We collected a cohort of 203 patients. Mean age was 58 years ranging from 27 to 85 and sex-ratio was 1.2 with 114 (56.2%) of the patients were male. Family history of colorectal cancer was observed in 32 (15.8%) of patients. Almost all patients (95.6%, 194) had body CT scan for work-up. Surgery was performed for surgical emergency in 15.8% (32 cases: 30 for bowel obstruction and 2 for peritonitis) during which 29 had upfront surgical resection of the tumor. All patients had anatomical tumor resections adapted to tumor location, except for 11 patients who had total colectomy. Pathology showed poorly differentiated tumors in 13 (6.4%), moderately differentiated tumors in 24 (11.8%), and well differentiated tumors in 101 (49.8%), differentiation being not defined in 65 (32%) cases. TNM staging showed: pT2 in 5 (2.5%) of cases, pT3 in 108 (53.2%), pT4 in 44.3% (90 cases). Nodal involvement/stage III disease was observed in 56.7% (115 patients), among them pT4 stage represented 46.1% (53 patients) and pN2 39.1% (45/115). In stage II patients, pT4 was seen in 42.1% (37/88 patients). Vascular emboli were seen in 24.6% (50 patients) and peri neural invasion in 37 (18.2%). Mean tumor size was 7.6 cm. Adjuvant chemotherapy was indicated in 178 (87.7%) of the patients; 119 (66.9%) received Folfox regimen and 59 (33.1%) received 5-FU based regimen, almost all patients finished 6 cycles of adjuvant therapy (98.8%). Relapse rate was 32.5% (66 cases). Median follow up was 49 months. We observed 150 (73.9%) patients with LCC and 53 (26.1%) patients with RCC. Characteristics of the two groups are described in Table 1. We did not observe a statistically significant difference in terms of age, tumor stage and therapy between both groups. RCC patients were significantly more likely to be female then LCC patients (56.6% vs. 39.3%, P=0.029). RCC tumors were also significantly more likely to be undifferentiated then LCC (87.1% vs. 8.4%, P=0.014).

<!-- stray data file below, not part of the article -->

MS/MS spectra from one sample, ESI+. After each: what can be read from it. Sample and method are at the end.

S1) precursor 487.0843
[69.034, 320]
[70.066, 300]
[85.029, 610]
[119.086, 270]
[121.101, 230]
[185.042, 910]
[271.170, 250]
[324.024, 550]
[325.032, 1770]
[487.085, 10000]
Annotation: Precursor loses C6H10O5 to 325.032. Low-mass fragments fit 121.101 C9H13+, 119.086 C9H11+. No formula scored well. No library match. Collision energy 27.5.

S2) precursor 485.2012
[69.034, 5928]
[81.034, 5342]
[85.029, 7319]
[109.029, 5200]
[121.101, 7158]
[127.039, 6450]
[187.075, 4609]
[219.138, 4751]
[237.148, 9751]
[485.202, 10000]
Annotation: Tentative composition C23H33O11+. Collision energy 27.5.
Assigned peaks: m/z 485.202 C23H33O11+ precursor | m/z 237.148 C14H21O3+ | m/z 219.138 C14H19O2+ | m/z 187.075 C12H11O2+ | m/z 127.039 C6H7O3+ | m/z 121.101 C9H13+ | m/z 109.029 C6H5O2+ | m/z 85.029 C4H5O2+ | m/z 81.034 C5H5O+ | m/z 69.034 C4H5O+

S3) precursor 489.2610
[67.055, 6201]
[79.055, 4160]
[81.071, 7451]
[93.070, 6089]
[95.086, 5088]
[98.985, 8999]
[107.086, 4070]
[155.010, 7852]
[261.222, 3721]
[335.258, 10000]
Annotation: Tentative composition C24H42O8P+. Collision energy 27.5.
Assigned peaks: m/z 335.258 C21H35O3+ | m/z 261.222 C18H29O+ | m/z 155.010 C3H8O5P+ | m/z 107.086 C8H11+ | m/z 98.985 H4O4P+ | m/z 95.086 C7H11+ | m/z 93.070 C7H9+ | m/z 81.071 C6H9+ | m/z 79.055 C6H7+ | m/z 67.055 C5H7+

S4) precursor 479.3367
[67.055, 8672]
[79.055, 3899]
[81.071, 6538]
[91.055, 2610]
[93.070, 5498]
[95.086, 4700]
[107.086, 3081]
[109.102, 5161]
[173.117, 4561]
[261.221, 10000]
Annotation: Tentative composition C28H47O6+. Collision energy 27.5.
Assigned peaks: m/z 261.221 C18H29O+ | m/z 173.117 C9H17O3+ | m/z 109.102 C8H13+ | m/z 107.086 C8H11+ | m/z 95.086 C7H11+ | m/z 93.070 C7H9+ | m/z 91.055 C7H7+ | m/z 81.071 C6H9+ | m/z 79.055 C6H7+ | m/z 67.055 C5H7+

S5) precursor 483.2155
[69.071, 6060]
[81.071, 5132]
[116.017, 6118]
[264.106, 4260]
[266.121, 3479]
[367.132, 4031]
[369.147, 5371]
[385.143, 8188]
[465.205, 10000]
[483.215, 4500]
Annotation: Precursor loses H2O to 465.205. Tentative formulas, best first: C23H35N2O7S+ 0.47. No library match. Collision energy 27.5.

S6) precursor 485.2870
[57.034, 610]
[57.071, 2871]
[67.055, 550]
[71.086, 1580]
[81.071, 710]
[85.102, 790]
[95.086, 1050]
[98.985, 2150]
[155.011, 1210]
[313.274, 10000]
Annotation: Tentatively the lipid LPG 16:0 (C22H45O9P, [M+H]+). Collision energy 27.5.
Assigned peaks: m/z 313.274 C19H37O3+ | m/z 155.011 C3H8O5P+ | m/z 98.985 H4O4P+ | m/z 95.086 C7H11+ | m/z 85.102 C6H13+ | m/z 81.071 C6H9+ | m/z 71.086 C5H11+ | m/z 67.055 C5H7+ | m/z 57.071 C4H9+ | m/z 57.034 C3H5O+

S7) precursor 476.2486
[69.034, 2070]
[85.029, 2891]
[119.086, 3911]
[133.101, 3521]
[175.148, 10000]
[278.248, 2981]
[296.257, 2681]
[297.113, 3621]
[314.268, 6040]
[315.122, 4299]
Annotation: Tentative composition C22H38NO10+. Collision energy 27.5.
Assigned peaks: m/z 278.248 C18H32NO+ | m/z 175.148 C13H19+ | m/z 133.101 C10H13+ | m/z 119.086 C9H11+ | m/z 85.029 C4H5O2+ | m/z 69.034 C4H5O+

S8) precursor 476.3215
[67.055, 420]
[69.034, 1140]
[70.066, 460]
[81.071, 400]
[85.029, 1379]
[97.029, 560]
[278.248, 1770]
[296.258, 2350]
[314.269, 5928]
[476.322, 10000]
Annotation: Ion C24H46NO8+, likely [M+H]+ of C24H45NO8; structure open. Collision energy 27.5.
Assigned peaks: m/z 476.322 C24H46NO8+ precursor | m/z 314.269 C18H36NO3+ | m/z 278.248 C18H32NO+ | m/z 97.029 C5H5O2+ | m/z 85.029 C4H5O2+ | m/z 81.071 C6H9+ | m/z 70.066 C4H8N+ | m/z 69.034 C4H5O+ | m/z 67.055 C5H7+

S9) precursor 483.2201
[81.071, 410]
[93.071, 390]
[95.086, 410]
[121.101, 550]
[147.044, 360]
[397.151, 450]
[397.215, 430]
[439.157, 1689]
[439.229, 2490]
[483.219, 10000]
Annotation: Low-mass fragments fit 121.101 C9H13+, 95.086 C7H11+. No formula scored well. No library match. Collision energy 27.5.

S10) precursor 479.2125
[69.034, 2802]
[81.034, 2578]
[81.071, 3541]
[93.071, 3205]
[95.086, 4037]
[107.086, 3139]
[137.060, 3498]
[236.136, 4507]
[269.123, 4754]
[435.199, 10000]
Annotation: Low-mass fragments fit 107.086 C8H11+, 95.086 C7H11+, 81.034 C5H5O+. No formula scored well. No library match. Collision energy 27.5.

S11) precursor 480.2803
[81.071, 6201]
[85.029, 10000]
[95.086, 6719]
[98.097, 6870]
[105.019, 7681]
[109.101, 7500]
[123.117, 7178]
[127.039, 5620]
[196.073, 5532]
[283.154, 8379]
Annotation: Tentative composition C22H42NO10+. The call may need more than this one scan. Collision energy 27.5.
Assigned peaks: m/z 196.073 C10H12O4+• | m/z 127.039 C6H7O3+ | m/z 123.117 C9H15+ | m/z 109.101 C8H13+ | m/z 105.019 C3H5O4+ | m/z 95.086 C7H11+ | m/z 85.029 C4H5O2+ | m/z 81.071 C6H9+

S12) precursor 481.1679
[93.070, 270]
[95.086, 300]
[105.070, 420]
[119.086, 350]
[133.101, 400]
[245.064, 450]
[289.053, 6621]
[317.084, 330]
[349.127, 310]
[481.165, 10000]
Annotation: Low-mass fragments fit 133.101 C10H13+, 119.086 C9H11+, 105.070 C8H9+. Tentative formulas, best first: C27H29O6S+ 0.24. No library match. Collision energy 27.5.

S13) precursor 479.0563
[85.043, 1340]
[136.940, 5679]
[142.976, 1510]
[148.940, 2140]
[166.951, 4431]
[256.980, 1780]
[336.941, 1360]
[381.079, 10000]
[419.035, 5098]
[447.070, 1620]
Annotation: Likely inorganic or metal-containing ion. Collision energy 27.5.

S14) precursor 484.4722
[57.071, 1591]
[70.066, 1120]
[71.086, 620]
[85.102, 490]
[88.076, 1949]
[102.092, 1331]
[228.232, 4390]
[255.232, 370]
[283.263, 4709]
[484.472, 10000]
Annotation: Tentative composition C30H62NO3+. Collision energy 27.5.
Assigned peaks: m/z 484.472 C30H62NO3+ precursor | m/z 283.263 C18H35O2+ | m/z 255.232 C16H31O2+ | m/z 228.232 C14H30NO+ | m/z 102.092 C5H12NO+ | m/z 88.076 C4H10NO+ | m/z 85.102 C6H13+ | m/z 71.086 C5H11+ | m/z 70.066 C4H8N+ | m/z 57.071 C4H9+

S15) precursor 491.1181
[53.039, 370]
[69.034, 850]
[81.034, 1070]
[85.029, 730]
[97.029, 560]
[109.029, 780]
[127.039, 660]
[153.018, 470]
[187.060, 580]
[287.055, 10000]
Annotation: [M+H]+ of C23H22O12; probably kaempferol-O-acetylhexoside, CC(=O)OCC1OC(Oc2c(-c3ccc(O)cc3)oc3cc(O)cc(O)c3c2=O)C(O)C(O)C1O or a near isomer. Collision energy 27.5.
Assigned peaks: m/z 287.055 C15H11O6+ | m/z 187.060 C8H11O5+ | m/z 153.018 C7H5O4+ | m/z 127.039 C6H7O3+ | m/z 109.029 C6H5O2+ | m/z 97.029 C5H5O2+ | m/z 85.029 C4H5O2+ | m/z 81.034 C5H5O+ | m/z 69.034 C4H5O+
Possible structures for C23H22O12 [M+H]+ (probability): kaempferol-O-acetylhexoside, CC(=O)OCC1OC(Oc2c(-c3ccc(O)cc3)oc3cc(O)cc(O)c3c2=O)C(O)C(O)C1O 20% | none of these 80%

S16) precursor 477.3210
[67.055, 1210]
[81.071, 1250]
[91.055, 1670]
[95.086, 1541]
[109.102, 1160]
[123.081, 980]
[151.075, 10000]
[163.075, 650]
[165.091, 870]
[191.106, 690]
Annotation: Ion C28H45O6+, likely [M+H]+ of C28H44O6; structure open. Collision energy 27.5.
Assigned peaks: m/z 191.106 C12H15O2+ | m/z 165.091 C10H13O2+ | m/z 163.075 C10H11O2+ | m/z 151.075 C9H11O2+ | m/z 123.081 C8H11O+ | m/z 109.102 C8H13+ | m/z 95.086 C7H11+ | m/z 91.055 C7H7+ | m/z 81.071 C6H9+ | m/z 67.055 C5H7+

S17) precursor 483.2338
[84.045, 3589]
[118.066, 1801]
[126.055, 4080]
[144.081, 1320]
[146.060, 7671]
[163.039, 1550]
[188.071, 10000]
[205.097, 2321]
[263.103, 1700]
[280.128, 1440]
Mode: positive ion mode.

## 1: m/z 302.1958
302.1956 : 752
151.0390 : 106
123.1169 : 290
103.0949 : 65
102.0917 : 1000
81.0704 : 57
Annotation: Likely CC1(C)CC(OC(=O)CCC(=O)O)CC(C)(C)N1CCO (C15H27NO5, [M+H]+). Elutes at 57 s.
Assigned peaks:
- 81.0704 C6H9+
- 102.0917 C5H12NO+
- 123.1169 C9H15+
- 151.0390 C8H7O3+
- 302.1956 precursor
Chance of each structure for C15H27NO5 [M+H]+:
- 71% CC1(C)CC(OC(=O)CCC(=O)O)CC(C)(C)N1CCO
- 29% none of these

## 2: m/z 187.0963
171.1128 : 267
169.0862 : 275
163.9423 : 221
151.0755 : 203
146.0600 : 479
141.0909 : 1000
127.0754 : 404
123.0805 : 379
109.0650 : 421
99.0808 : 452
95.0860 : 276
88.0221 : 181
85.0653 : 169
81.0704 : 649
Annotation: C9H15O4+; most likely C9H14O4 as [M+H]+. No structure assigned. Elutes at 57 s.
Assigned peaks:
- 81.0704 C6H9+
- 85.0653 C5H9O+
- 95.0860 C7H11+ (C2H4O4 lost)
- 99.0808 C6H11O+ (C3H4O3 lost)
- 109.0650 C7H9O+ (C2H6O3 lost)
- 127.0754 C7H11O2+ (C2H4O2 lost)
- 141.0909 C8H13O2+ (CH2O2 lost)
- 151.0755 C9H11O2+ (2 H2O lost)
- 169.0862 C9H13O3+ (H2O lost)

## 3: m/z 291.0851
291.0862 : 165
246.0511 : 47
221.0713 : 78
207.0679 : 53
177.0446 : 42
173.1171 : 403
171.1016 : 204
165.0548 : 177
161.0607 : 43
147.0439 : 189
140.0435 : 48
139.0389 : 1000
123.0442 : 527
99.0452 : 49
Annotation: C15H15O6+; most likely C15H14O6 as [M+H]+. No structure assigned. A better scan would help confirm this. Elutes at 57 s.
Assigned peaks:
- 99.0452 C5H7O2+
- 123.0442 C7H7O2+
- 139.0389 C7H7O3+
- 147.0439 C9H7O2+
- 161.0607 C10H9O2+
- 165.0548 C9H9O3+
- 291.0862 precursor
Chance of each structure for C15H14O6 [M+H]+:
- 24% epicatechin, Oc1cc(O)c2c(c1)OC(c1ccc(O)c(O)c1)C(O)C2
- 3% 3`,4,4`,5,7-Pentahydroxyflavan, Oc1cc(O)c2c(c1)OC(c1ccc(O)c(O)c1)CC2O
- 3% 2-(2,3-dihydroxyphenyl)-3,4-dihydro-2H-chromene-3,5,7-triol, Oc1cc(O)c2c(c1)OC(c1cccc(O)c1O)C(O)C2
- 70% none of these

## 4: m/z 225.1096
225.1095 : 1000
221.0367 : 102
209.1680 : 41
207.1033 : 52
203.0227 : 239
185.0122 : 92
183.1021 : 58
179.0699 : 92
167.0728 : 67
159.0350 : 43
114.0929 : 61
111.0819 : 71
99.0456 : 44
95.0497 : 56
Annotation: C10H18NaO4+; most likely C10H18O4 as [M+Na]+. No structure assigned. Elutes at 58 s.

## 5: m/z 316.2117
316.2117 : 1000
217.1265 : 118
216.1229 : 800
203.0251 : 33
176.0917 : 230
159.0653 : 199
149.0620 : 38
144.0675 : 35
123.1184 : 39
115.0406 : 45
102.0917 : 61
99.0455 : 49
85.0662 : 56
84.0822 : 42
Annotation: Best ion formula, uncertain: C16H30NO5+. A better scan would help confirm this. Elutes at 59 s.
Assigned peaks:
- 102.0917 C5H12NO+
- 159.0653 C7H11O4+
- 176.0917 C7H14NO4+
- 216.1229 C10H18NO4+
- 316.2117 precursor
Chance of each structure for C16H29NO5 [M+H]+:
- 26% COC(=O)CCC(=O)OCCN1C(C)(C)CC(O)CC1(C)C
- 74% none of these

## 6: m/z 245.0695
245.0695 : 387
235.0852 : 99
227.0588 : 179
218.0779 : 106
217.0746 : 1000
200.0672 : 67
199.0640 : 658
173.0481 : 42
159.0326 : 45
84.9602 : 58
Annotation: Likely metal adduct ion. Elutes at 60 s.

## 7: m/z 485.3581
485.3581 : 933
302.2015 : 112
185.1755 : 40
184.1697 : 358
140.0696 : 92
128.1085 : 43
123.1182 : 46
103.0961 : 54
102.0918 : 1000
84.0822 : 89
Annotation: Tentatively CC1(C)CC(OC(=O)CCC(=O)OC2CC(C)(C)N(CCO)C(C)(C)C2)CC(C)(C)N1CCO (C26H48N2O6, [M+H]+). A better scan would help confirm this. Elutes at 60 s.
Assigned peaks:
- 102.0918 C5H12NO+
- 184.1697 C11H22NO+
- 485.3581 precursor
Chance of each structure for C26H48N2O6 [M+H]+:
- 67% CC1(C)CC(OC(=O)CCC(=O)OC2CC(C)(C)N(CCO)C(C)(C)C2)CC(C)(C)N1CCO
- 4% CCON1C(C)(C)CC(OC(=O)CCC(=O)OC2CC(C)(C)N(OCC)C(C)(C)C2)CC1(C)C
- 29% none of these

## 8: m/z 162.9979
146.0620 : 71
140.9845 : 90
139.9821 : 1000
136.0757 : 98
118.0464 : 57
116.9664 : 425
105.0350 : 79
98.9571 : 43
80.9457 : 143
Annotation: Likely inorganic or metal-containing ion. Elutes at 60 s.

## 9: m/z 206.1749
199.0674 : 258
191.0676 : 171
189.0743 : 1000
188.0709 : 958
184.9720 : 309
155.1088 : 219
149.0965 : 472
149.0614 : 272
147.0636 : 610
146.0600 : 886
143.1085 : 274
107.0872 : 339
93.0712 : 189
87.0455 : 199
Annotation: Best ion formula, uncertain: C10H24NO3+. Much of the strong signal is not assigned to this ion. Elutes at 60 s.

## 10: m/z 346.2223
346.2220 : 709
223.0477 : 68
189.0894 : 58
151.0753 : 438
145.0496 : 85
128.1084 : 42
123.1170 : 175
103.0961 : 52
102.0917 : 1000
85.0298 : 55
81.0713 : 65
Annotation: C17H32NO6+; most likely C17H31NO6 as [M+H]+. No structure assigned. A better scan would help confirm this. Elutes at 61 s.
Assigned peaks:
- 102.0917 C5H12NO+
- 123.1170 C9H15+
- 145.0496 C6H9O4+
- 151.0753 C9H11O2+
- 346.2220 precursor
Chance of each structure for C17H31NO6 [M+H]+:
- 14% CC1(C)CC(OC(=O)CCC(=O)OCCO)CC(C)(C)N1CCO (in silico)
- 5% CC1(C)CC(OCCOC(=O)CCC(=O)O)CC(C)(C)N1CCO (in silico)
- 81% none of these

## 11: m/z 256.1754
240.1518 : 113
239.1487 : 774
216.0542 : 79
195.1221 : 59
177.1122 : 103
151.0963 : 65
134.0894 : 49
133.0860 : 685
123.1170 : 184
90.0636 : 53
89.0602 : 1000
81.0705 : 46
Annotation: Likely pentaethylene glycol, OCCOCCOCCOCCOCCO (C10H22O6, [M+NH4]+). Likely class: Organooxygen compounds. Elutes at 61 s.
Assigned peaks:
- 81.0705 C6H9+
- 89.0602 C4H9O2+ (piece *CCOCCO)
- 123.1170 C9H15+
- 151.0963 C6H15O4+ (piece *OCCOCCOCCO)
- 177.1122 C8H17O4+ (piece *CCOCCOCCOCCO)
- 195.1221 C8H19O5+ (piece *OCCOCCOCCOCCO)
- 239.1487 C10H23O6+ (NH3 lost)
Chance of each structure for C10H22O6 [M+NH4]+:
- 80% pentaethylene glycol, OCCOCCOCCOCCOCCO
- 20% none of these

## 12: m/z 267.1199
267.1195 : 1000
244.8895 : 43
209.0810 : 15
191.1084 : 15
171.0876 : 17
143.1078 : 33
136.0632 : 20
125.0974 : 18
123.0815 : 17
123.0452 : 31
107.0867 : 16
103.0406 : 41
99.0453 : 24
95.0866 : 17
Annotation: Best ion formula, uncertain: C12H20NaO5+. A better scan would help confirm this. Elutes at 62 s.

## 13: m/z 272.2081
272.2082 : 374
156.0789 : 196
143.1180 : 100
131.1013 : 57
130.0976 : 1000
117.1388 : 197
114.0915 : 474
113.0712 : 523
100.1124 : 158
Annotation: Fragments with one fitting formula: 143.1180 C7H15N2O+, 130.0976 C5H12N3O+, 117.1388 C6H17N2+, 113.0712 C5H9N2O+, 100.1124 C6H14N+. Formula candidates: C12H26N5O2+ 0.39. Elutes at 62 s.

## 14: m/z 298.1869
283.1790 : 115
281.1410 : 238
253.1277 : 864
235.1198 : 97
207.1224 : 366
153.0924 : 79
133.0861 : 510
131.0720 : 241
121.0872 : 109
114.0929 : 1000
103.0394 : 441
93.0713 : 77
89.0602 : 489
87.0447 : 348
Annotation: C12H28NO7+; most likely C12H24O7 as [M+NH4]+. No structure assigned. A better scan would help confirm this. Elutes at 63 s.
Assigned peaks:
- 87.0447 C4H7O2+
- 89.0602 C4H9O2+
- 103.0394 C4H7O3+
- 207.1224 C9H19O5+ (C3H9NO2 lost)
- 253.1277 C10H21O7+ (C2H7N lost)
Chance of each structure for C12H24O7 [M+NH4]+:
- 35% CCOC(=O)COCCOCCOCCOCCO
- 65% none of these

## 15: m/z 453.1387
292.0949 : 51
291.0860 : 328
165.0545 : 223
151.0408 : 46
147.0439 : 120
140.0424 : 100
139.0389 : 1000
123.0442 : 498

At the last time to follow up, 85.3% of LCC patients were still alive and 73.6% RCC were still alive. Five-year OS was significantly worse in RCC vs. LCC (65% vs. 82%, hazard ratio (HR) =2.07; 95% CI: 1.05–4.09; P=0.03) (Figure 1). There was no difference in relapse free survival between the groups (HR =1.15; 95% CI: 0.66–2.19; P=0.6) (Figure 2). Median time to relapse was significantly shorter in RCC (15 months) vs. LCC (24 months), P=0.005. Recurrence rate was 32% in both groups, P=0.9. In subgroup analysis, there was no impact of tumor location on survival for stage II disease, 5-year OS was 78% in RCC vs. 82% in LCC (HR =1.94; 95% CI: 0.54–6.93; P=0.29). However, tumor location significantly impacted survival in stage III disease, 5-year OS was 45% in RCC, and 63% in LCC (HR =2.28; 95% CI:1.01–5.24; P=0.04). During the interval first-second year to follow up, we observed an annual relapse rate peak of 15.6% in RCC group vs. 3.2% in LCC with a significant P value, P=0.026. We did not observe a significant difference in annual relapse rate between the groups in the other year-intervals of follow up.
Our study showed differences in clinic-pathological and outcome characteristics between RCC and LCC locations. Patients with RCC were more likely to be female, with poorly differentiated tumors and worse survival, especially in stage III. RCC patients tended to relapse earlier with a peak in the first-second year to follow-up. Our results go along with results of previous studies. Differences between both anatomic sides of the colon can be due to numerous reasons: different embryological origin, different microbiota, different genetic pathways…These differences translate into the clinical presentation; the incidence of RCC is associated with a number of risk factors, female gender, old age, previous cancer history, and insulin resistance, while LCC is related to individuals with a low fiber diet, heavy smokers, and alcohol consumers (9). In comparison with LCC, RCC has a prevalence toward being poorly-differentiated, commonly mucinous histology type, a more advanced disease and often involving satellite the lymph nodes or peritoneal region rather than the liver or lung, which are the most common sites of metastasis from left CC (7).